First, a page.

A New Report From the Oakland Institute on Poverty Among Seniors and its Root Causes
For Immediate Release: December 8, 2008
Contact: Anuradha Mittal, (510) 469-5228; [email protected]
The Reality of Poverty Among Seniors in Oakland, California
Oakland, CA: A new report from the Oakland Institute documents the root causes of poverty among seniors in Oakland, California — the city with the largest population of impoverished seniors in the state that leads the nation in concentration of seniors living in poverty.
“It is astonishing that the state of California, which is the seventh largest economy in the world and accounts for 13 percent of America’s real GDP growth, has the highest number of elders living in poverty,” said Anuradha Mittal, Executive Director of the Oakland Institute and the author of the study, Going Gray in the Golden State: The Reality of Poverty Among Seniors in Oakland, California. “These vulnerable seniors — close to 400,000 Californians 65 and older — are acutely affected by the growing recession, which is causing deep reductions in safety net services.”
Drawing upon survey data as well as first-hand testimonies from seniors, advocates, and social service providers, the report examines the lived experiences of seniors and contrasts their reality with the myths that obscure their dire situation. “Myths such as, ‘If you work hard and manage your money well, you’ll be secure in retirement’ are often used to pin the responsibility for economic woes on individuals, effectively passing the buck onto the backs of the most vulnerable and preventing action from being taken to ensure seniors’ welfare. The reality is that insecurity among seniors is influenced by low wages, the high cost of living, rising health care costs, and grossly inadequate public safety net programs for the elderly poor,” said Anuradha Mittal.
“The seniors of St. Mary’s Center have courageously stepped forward to add their voices, photos, and artwork to the report to detail the reality of seniors living in poverty. Their stories echo those of people around the world who have been facing skyrocketing food prices over the last three years. The resulting wave of hunger has hit our nation, too, exacerbating an already dire situation for the elderly poor,” said Carol Johnson Executive Director of St. Mary’s Center, an organization that provides comprehensive services for Oakland’s homeless and poorest elderly population.
Governor Schwarzenegger’s $510 million line-item veto cuts in the 2008-2009 budget are bound to make things worse. Schwarzenegger’s cuts include the Medi-Cal program, Multi-Purpose Senior Services Program, Senior Employment Program, Home Delivered Meals Programs, Adult Protective Services, and several community-based programs that provide vital services to vulnerable seniors. His cuts also permanently suspend the state’s Cost of Living Adjustment in 2008 and 2009. California’s seniors have already been deeply affected by the succession of cuts that have reduced the value of the SSI grant to just 77 percent of its’ 1990 value and cannot sustain further drastic cuts.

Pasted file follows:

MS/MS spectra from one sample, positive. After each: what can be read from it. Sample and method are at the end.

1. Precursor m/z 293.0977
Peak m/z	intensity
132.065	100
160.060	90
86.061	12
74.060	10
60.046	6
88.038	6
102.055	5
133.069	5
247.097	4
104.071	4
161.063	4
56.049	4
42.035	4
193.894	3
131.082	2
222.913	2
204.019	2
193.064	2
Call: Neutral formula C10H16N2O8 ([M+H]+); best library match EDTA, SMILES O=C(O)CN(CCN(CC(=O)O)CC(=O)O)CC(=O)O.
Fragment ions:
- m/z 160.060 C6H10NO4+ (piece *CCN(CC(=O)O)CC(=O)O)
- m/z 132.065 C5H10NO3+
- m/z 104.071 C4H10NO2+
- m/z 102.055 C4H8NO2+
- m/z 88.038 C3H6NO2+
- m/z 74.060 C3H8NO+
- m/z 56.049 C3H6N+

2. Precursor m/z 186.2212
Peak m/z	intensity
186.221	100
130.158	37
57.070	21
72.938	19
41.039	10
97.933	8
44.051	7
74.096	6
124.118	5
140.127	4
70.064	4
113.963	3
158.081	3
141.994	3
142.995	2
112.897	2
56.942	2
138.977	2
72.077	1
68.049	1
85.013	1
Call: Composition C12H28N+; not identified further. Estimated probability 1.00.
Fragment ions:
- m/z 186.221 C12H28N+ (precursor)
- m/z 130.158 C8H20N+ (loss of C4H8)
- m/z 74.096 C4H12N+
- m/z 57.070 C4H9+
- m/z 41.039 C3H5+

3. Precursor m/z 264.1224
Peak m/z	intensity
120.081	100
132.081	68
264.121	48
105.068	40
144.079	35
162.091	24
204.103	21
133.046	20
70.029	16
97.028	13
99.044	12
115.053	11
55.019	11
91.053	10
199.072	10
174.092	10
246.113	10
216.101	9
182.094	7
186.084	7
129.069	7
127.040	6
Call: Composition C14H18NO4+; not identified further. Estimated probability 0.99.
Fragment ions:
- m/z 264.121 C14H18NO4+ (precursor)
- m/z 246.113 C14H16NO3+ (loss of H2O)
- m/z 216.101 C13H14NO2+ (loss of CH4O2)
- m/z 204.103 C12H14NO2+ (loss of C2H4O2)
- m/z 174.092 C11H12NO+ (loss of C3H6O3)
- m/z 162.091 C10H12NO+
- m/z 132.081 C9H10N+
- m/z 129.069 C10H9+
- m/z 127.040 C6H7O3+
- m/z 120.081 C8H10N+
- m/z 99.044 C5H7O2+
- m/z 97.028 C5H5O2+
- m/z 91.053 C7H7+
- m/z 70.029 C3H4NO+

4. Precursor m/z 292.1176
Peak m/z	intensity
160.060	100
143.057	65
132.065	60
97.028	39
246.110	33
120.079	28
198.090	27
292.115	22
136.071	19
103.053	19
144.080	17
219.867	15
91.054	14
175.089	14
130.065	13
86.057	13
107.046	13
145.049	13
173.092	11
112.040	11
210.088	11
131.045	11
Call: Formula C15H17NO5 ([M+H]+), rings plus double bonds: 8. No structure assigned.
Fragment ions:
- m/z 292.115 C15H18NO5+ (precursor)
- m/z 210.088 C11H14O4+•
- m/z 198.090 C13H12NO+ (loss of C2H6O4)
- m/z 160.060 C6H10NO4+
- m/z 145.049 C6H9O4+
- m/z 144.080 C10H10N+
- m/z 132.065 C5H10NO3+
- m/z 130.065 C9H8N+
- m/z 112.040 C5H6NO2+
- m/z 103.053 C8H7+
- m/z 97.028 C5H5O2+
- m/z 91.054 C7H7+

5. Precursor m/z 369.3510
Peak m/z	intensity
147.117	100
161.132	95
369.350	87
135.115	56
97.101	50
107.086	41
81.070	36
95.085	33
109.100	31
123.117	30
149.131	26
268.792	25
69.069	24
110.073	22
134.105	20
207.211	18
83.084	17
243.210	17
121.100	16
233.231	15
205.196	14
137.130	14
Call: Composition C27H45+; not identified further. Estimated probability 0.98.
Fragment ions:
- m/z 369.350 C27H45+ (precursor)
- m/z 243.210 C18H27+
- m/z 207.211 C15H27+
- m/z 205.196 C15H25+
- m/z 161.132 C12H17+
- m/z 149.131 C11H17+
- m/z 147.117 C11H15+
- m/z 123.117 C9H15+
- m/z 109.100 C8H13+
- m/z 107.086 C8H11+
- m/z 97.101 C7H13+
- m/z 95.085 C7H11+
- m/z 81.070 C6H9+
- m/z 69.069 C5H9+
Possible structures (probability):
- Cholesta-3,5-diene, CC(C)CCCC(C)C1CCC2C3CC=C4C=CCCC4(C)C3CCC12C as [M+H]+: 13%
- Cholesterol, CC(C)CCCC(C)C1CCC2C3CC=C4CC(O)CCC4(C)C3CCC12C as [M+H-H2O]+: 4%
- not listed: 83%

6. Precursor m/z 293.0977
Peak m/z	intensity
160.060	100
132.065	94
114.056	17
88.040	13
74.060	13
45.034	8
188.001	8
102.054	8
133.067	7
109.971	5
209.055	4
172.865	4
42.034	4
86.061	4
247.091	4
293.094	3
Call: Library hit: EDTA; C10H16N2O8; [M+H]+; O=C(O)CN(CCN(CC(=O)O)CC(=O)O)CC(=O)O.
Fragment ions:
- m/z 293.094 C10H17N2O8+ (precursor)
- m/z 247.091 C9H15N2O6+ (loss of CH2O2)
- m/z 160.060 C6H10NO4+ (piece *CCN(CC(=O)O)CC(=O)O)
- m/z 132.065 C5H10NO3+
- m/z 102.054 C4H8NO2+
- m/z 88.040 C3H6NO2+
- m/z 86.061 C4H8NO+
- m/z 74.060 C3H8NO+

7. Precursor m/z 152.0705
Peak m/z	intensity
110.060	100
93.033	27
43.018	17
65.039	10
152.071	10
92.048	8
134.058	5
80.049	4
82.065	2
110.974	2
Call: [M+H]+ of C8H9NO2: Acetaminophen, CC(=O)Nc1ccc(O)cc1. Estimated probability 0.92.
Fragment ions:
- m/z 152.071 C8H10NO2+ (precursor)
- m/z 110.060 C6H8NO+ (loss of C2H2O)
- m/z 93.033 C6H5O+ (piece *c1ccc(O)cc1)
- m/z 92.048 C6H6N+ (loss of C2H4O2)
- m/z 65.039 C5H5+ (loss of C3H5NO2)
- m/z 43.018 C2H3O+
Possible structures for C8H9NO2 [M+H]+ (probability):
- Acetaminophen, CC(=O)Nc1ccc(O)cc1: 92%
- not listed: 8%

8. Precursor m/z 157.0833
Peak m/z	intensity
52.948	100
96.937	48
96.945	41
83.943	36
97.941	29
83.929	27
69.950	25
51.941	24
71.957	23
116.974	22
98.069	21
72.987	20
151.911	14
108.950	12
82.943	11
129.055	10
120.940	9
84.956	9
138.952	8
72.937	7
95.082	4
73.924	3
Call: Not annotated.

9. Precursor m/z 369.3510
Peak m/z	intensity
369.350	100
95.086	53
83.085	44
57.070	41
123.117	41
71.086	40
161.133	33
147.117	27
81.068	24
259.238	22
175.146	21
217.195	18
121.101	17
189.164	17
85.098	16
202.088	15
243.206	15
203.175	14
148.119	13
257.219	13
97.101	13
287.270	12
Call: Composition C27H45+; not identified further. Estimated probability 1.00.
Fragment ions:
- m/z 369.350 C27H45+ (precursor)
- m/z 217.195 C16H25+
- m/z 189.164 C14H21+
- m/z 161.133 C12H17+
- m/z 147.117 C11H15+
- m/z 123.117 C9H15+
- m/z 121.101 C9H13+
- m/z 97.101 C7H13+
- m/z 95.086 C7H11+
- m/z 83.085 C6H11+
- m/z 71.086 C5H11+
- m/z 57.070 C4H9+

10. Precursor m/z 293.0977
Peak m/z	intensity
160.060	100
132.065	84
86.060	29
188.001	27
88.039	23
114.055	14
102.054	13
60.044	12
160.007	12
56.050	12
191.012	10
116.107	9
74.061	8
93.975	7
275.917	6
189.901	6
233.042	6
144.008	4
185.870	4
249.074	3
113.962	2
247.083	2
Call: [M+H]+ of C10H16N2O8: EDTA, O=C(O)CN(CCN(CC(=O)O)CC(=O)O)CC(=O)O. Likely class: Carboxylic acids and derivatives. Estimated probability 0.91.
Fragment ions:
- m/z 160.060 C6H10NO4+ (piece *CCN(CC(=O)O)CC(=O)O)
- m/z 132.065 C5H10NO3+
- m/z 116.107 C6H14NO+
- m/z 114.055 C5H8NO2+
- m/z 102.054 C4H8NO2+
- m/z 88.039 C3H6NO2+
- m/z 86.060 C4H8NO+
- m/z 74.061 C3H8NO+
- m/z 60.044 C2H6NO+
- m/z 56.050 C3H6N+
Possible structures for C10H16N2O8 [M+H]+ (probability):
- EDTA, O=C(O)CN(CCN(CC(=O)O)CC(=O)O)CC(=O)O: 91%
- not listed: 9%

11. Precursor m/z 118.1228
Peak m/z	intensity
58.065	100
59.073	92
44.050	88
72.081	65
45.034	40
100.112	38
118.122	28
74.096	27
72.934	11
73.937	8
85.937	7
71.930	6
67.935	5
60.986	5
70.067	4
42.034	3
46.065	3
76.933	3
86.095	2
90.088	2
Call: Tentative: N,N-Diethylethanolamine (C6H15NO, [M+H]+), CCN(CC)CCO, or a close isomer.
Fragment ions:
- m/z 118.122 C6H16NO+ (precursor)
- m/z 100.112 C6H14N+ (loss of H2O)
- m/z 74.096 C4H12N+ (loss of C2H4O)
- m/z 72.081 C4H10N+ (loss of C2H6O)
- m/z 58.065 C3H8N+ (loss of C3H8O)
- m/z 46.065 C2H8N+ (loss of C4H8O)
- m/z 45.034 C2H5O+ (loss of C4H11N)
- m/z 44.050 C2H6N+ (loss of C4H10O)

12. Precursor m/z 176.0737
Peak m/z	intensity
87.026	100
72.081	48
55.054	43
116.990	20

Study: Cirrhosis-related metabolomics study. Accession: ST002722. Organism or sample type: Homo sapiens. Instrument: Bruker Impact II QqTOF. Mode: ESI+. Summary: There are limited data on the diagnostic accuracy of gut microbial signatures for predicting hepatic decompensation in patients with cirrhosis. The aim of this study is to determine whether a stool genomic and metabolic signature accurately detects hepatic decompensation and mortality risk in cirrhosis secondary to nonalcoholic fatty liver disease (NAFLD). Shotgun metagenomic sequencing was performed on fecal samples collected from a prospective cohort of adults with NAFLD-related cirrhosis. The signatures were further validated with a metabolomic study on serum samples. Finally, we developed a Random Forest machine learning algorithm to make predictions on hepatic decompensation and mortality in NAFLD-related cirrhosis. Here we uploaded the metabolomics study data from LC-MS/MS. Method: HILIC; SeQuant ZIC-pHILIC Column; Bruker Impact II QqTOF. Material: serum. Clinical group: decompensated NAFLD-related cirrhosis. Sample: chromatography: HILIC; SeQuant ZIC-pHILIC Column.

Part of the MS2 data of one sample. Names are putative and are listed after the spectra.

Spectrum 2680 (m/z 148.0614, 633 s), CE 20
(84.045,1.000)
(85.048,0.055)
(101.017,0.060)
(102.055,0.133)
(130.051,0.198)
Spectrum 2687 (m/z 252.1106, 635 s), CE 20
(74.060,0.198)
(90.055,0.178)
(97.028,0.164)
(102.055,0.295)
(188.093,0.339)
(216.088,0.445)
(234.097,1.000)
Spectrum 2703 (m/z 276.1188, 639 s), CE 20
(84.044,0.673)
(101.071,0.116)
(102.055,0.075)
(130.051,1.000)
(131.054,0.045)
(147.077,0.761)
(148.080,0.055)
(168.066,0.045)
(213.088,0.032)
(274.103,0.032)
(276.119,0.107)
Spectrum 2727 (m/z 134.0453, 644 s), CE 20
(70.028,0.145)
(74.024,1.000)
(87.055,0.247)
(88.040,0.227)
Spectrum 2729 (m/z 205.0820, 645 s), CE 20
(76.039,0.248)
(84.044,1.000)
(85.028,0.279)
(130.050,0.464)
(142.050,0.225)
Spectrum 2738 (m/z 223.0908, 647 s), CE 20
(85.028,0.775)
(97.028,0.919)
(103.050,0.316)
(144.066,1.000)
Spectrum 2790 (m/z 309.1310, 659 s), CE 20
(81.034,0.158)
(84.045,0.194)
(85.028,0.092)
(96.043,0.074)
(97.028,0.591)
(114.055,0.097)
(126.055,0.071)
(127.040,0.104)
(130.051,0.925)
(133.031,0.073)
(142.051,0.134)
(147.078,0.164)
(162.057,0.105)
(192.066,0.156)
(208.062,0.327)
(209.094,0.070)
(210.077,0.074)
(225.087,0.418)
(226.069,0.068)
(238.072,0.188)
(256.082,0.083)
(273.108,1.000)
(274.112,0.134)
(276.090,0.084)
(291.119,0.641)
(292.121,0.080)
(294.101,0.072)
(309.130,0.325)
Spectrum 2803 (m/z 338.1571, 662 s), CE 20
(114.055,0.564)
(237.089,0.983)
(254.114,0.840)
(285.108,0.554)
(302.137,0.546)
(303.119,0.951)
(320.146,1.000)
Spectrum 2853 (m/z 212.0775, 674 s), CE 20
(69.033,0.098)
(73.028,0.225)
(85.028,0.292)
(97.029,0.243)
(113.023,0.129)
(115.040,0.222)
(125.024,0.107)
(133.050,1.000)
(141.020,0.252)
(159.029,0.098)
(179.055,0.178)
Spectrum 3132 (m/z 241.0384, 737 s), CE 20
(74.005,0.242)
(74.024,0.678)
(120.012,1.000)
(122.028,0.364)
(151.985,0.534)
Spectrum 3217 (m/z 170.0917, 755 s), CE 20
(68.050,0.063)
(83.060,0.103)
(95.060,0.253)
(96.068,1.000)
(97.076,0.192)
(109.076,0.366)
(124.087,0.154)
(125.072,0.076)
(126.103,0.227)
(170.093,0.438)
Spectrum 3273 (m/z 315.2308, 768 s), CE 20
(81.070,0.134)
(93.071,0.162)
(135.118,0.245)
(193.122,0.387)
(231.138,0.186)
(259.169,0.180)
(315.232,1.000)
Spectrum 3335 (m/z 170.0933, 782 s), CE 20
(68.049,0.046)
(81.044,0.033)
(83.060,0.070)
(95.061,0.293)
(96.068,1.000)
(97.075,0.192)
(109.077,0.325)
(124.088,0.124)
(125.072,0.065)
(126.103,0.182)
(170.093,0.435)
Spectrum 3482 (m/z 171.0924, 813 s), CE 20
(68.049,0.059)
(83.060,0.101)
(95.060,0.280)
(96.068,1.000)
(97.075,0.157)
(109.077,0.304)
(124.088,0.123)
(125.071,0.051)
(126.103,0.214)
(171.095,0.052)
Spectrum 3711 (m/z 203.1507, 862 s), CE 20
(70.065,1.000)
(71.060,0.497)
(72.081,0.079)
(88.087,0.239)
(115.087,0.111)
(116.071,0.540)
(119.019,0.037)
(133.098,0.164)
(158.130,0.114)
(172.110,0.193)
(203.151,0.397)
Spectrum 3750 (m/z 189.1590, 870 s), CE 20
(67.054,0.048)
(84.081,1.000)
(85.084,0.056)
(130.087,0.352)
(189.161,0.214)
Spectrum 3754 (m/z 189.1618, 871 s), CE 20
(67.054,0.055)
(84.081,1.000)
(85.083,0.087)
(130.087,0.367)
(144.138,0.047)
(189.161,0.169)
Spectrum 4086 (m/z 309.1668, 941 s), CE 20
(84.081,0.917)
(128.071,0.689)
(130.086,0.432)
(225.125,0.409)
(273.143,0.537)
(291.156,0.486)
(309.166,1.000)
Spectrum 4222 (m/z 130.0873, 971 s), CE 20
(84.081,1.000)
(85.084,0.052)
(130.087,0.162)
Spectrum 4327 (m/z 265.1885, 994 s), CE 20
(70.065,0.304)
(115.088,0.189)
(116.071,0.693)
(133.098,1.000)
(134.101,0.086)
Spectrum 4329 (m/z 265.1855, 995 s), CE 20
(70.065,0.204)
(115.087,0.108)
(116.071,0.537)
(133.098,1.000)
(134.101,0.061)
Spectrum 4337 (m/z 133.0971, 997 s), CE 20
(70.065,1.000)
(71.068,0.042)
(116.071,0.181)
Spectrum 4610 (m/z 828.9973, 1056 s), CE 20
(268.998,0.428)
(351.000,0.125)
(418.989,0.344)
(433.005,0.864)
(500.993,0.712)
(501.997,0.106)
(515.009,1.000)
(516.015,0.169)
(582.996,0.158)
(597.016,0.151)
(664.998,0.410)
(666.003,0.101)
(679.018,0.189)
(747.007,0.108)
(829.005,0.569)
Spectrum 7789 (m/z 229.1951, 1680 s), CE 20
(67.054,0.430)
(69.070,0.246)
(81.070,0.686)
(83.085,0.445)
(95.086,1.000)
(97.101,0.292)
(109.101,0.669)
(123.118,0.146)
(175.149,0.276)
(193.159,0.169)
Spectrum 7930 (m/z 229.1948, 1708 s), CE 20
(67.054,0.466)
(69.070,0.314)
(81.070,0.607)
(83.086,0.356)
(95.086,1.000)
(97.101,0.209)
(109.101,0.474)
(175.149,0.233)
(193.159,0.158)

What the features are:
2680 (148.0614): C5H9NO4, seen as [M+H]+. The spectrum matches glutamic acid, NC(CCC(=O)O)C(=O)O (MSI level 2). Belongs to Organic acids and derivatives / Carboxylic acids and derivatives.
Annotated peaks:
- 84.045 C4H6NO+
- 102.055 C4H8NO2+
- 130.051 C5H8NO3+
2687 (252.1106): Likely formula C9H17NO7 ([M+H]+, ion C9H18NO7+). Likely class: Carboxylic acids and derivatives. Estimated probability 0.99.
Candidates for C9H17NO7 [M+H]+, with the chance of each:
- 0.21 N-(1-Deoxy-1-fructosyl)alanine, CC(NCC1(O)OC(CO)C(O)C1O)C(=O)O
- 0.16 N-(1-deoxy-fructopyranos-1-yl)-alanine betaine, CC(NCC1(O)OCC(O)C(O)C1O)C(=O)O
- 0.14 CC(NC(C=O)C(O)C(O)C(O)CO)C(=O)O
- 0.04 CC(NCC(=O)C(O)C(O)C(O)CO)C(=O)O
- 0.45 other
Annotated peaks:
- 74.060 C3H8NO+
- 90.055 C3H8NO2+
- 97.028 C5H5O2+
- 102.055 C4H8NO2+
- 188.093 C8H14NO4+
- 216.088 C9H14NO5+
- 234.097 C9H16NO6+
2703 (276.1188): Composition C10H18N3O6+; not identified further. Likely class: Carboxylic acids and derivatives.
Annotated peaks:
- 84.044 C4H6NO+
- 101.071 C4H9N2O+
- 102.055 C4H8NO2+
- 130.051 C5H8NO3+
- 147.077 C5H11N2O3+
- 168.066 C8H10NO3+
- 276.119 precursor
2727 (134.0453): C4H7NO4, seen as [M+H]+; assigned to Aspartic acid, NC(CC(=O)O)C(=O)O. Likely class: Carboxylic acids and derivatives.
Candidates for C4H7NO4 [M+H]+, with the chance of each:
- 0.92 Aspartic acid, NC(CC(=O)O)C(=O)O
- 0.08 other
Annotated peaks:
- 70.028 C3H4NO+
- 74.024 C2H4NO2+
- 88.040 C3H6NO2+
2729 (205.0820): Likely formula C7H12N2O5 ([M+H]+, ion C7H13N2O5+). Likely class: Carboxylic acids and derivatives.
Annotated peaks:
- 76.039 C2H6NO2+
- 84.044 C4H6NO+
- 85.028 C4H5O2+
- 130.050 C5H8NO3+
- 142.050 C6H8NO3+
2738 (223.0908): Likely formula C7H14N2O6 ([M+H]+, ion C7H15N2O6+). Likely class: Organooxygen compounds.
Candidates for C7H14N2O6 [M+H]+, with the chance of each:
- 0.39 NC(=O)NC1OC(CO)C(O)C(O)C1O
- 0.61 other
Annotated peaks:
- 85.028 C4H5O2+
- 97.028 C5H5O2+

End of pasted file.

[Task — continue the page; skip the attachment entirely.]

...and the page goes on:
The Oakland Institute’s report also highlights successful strategies for both elder care and advocacy, and calls for municipal and state planners to enhance the quality of services provided to seniors by drawing upon the successes of integrative, community empowerment-based models as exemplified by non-profit service organizations such as St. Mary’s Center.
Released on October 17,th which marks World Poverty Day, the report is a reminder that the fulfillment of basic needs – food, shelter, healthcare – are not lofty goals. They are basic essentials necessary to ensure human dignity for young and old.
Myths Tackled by the Report
Myth 1: If you work hard and manage your money well, you’ll be secure in retirement.
Reality: Diligent labor does not guarantee security in one’s older years. Insecurity among seniors is influenced by low wages, high costs of living, rising health care costs, and changing family dynamics that distance elders from previous forms of social kinship and community.
Myth 2: “Public Programs” such as social security, food stamps, Medicare and other welfare programs adequately meet the needs of low-income seniors.
Reality: SSI, food stamps and the overall public safety net is grossly inadequate. For instance, the average Social Security payment of $12,642 is not enough to live on, and yet, one out of three seniors in California relies exclusively on Social Security to cover their basic costs.
Myth 3: Only a small proportion of urban seniors live in poverty, and they tend to be alcoholics, lazy, or mentally ill.
Reality: Substance abusers, felons, and the mentally disabled constitute only a small minority of low-income seniors. Women and people of color constitute the majority.
The Full Report Can be Found Here.